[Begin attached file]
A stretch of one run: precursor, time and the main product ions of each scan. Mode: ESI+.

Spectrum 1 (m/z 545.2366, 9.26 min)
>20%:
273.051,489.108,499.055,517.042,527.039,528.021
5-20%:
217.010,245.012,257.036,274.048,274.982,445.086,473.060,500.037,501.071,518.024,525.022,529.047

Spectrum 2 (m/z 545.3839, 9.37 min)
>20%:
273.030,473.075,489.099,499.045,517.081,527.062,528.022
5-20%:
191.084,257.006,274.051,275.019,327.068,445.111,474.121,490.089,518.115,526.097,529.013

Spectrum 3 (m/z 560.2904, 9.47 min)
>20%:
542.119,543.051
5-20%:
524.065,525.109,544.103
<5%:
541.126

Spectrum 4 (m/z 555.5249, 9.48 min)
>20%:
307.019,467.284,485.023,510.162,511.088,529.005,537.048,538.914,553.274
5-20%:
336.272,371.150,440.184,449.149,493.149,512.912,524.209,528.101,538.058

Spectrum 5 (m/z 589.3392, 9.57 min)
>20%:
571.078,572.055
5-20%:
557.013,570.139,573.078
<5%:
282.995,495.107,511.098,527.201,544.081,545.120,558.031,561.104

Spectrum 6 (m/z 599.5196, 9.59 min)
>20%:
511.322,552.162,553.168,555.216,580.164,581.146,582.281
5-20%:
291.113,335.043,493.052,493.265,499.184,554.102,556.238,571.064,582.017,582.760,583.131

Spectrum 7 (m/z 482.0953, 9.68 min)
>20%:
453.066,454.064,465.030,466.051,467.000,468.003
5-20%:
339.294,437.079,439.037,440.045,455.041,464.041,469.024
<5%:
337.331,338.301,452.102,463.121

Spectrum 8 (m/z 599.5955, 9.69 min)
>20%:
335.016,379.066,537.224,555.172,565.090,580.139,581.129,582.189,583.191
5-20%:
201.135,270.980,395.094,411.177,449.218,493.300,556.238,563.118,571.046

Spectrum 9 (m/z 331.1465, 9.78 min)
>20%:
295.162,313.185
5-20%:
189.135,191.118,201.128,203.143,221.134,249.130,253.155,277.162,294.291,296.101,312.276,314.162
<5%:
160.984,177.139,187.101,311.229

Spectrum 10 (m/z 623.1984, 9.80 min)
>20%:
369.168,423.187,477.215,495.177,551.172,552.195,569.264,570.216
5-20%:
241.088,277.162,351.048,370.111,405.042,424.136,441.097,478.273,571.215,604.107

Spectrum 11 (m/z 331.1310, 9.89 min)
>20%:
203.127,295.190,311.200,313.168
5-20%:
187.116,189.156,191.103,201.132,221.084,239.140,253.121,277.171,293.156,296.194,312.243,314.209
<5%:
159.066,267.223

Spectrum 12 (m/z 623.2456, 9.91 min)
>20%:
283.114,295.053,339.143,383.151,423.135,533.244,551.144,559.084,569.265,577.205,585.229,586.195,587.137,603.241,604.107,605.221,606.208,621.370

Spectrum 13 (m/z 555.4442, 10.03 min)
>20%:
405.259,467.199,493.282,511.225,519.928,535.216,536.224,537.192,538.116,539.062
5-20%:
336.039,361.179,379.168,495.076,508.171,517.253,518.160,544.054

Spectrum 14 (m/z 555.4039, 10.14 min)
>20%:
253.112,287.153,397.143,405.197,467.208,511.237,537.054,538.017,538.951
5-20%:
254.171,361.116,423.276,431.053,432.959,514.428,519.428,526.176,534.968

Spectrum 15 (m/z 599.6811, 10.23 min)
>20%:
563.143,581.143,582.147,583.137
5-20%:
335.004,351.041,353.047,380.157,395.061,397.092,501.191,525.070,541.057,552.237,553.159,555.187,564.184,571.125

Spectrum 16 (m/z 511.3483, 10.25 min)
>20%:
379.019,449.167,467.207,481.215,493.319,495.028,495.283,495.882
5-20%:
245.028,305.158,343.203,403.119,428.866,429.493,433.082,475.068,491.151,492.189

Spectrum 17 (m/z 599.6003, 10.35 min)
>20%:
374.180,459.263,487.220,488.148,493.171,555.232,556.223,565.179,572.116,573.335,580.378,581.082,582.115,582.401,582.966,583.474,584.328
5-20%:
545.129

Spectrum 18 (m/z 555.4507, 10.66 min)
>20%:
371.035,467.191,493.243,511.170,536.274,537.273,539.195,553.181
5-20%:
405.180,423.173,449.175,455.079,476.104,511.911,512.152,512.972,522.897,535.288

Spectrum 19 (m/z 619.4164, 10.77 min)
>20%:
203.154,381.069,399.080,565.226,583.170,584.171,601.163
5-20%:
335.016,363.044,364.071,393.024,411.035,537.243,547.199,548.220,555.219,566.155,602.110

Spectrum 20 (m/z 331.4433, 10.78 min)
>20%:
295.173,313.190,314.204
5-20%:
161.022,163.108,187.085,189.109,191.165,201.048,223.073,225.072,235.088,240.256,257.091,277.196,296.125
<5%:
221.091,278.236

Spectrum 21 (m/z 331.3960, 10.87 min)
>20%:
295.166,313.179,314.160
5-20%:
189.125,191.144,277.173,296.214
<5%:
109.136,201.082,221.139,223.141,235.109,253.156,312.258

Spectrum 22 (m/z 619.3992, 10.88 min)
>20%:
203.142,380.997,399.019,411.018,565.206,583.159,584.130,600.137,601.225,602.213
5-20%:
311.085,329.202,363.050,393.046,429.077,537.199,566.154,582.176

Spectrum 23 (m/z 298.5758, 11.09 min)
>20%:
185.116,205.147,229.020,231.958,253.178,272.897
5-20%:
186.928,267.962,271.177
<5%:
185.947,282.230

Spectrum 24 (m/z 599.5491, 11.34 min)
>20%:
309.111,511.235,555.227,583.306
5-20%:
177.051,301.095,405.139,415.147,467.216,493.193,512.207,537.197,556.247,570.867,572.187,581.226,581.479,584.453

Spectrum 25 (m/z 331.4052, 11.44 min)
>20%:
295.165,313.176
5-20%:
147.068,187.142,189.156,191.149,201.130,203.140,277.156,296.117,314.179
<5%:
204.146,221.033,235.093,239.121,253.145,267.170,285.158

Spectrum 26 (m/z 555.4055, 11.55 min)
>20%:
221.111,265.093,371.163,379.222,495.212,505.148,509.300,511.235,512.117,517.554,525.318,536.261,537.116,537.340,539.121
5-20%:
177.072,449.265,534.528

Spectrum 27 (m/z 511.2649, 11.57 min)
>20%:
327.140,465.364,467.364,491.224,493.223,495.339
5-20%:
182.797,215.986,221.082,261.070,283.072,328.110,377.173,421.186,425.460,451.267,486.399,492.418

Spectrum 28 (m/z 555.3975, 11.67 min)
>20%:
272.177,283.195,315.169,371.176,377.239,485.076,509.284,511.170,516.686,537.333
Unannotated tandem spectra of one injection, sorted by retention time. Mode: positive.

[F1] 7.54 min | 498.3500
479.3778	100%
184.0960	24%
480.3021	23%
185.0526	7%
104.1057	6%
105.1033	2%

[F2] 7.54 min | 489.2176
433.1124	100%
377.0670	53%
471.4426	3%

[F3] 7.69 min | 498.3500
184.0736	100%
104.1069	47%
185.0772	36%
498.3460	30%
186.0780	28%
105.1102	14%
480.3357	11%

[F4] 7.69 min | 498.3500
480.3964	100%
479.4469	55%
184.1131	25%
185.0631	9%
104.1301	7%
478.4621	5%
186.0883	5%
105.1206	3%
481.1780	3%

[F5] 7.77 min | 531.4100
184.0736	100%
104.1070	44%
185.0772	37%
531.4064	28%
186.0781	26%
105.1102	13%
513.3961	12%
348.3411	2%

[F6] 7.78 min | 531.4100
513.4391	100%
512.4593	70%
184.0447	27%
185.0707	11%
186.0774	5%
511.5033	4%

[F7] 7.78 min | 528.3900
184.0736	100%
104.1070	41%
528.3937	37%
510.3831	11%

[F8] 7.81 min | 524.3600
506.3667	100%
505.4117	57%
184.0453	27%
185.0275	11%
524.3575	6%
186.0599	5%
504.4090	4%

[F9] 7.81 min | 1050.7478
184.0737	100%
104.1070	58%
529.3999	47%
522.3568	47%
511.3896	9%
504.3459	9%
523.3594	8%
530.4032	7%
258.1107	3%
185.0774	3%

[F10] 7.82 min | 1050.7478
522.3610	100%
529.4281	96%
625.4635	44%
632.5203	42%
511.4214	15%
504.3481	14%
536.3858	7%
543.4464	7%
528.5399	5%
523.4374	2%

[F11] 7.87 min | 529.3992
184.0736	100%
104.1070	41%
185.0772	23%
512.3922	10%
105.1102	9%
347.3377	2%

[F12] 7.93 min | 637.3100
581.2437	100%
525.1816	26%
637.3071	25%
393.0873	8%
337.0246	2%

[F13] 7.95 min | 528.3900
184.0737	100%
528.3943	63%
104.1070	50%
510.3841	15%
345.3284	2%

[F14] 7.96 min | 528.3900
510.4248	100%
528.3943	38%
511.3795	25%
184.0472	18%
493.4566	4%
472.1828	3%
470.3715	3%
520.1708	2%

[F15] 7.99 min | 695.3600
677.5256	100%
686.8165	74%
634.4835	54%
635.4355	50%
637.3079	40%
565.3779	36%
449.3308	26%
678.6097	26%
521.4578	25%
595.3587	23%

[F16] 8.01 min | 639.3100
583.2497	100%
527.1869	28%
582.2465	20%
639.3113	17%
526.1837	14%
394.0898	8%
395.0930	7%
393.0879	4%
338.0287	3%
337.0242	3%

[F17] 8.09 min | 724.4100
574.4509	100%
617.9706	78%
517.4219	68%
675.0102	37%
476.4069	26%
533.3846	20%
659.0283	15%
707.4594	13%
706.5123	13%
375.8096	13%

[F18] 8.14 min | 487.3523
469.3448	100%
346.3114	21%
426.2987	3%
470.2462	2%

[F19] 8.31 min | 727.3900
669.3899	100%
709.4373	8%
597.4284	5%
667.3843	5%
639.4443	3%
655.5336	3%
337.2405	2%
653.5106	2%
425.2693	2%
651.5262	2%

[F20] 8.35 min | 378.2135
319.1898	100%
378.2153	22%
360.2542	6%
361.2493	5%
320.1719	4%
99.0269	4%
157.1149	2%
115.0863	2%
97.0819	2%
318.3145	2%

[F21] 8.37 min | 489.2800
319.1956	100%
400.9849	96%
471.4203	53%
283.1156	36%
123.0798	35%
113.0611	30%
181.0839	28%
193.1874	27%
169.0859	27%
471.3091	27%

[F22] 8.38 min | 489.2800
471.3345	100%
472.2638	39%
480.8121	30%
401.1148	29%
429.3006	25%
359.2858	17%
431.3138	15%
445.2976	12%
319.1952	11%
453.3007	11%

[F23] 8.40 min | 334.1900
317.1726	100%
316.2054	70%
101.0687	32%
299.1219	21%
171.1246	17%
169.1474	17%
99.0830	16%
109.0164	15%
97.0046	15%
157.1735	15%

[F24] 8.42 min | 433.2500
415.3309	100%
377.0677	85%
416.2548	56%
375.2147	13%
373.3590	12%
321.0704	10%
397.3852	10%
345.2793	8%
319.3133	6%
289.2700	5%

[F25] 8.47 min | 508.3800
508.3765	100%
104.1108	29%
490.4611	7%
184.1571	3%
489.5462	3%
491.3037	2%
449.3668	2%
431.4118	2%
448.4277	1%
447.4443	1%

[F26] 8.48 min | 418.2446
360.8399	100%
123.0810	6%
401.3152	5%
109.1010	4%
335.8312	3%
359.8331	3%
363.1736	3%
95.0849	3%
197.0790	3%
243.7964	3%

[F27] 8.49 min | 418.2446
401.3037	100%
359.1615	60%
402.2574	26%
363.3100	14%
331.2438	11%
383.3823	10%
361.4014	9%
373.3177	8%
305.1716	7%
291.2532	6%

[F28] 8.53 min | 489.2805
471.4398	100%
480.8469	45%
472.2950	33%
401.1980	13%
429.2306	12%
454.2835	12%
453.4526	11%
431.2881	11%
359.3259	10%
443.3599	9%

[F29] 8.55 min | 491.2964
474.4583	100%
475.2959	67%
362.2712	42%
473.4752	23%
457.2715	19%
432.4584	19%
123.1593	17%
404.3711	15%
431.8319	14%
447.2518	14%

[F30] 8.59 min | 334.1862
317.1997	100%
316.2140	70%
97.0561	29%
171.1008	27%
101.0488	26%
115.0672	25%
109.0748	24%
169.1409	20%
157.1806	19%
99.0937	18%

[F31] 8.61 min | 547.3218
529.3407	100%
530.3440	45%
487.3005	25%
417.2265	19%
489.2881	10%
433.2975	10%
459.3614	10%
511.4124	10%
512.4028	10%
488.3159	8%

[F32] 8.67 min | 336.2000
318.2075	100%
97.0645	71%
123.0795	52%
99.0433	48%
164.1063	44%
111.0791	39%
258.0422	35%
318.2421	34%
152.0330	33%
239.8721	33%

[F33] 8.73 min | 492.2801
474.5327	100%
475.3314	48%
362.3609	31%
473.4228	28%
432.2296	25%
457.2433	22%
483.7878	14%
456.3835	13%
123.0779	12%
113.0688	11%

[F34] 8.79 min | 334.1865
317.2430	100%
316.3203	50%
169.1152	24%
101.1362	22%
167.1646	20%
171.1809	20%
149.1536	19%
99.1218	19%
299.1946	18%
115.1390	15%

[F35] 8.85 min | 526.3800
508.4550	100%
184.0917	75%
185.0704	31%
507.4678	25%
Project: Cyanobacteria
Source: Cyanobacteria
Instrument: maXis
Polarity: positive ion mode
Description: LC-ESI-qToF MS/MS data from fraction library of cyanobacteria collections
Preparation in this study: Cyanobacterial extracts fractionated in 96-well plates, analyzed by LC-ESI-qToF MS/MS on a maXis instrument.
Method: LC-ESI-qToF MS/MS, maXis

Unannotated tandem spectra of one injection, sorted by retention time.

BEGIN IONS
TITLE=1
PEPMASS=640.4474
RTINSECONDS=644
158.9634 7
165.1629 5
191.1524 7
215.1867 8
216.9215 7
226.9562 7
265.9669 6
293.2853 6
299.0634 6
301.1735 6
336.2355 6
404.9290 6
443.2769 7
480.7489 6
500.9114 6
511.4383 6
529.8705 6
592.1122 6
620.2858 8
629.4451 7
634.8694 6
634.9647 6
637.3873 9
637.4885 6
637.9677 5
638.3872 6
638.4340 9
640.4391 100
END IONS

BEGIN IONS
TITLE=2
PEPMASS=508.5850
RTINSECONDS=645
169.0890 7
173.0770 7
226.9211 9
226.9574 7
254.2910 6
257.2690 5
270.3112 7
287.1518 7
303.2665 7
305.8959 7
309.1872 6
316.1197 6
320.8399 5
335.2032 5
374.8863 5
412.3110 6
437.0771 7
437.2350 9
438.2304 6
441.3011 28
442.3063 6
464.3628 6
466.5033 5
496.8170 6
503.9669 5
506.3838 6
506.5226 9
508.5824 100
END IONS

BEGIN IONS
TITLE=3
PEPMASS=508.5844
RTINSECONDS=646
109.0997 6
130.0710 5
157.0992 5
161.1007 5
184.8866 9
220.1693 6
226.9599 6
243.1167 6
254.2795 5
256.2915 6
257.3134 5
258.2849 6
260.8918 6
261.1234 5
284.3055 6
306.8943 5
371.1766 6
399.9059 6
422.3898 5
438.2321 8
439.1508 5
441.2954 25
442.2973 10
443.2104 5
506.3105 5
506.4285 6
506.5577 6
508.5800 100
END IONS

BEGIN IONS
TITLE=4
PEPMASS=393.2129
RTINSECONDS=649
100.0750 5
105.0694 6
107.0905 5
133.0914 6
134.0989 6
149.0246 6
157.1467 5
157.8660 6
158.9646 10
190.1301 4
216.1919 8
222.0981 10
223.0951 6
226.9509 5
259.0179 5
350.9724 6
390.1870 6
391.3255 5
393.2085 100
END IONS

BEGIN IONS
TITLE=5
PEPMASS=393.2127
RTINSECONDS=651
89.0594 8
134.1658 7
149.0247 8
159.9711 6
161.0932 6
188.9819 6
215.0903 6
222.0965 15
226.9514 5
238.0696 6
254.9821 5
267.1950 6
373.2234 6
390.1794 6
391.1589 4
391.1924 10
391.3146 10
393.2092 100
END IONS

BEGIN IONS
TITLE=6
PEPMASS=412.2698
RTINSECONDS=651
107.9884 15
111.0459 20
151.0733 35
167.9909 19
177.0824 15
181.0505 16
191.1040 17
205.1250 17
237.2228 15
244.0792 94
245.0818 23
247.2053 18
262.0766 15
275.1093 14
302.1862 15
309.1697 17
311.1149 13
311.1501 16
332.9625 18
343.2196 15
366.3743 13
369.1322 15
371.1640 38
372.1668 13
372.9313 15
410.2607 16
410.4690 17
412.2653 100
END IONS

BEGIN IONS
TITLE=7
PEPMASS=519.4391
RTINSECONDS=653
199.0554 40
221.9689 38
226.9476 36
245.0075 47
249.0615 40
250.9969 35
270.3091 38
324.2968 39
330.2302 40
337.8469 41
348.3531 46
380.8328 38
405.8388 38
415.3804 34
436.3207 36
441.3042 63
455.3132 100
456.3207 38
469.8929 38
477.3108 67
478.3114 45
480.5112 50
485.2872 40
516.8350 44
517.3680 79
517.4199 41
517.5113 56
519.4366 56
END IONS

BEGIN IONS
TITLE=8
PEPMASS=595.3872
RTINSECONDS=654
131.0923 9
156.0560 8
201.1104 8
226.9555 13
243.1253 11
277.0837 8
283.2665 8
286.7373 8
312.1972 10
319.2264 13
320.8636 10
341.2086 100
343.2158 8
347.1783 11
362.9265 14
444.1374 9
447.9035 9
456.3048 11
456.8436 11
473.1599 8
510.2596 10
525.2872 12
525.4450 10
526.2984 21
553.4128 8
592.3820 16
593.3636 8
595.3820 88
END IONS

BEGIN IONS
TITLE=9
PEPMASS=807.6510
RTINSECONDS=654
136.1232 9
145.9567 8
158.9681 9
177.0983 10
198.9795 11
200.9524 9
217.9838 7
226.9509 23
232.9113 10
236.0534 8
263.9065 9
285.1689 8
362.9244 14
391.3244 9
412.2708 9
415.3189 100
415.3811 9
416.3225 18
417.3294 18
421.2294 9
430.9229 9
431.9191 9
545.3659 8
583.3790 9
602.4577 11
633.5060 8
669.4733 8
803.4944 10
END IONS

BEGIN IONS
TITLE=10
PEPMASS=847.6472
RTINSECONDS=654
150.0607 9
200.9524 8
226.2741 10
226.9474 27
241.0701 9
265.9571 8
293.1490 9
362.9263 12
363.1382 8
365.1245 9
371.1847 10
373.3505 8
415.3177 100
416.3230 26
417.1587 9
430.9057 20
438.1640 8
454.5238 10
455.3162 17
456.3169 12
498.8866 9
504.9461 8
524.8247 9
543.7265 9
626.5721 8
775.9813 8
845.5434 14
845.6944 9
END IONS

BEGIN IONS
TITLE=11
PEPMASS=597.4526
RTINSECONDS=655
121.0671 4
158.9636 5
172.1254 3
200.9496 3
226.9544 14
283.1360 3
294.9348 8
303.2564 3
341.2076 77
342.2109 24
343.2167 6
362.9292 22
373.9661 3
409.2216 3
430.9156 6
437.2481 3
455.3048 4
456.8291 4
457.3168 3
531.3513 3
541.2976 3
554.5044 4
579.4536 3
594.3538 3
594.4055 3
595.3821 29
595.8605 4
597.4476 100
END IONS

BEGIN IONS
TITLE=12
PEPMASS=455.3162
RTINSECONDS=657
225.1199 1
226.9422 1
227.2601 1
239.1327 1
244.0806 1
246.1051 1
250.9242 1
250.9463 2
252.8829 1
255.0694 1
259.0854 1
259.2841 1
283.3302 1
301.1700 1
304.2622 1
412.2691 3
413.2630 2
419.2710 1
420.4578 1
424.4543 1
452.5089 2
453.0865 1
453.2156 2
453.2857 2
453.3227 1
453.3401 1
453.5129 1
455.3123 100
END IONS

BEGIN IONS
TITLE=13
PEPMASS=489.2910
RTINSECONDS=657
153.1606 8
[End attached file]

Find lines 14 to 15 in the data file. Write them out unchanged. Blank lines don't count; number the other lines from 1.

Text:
542.119,543.051
5-20%: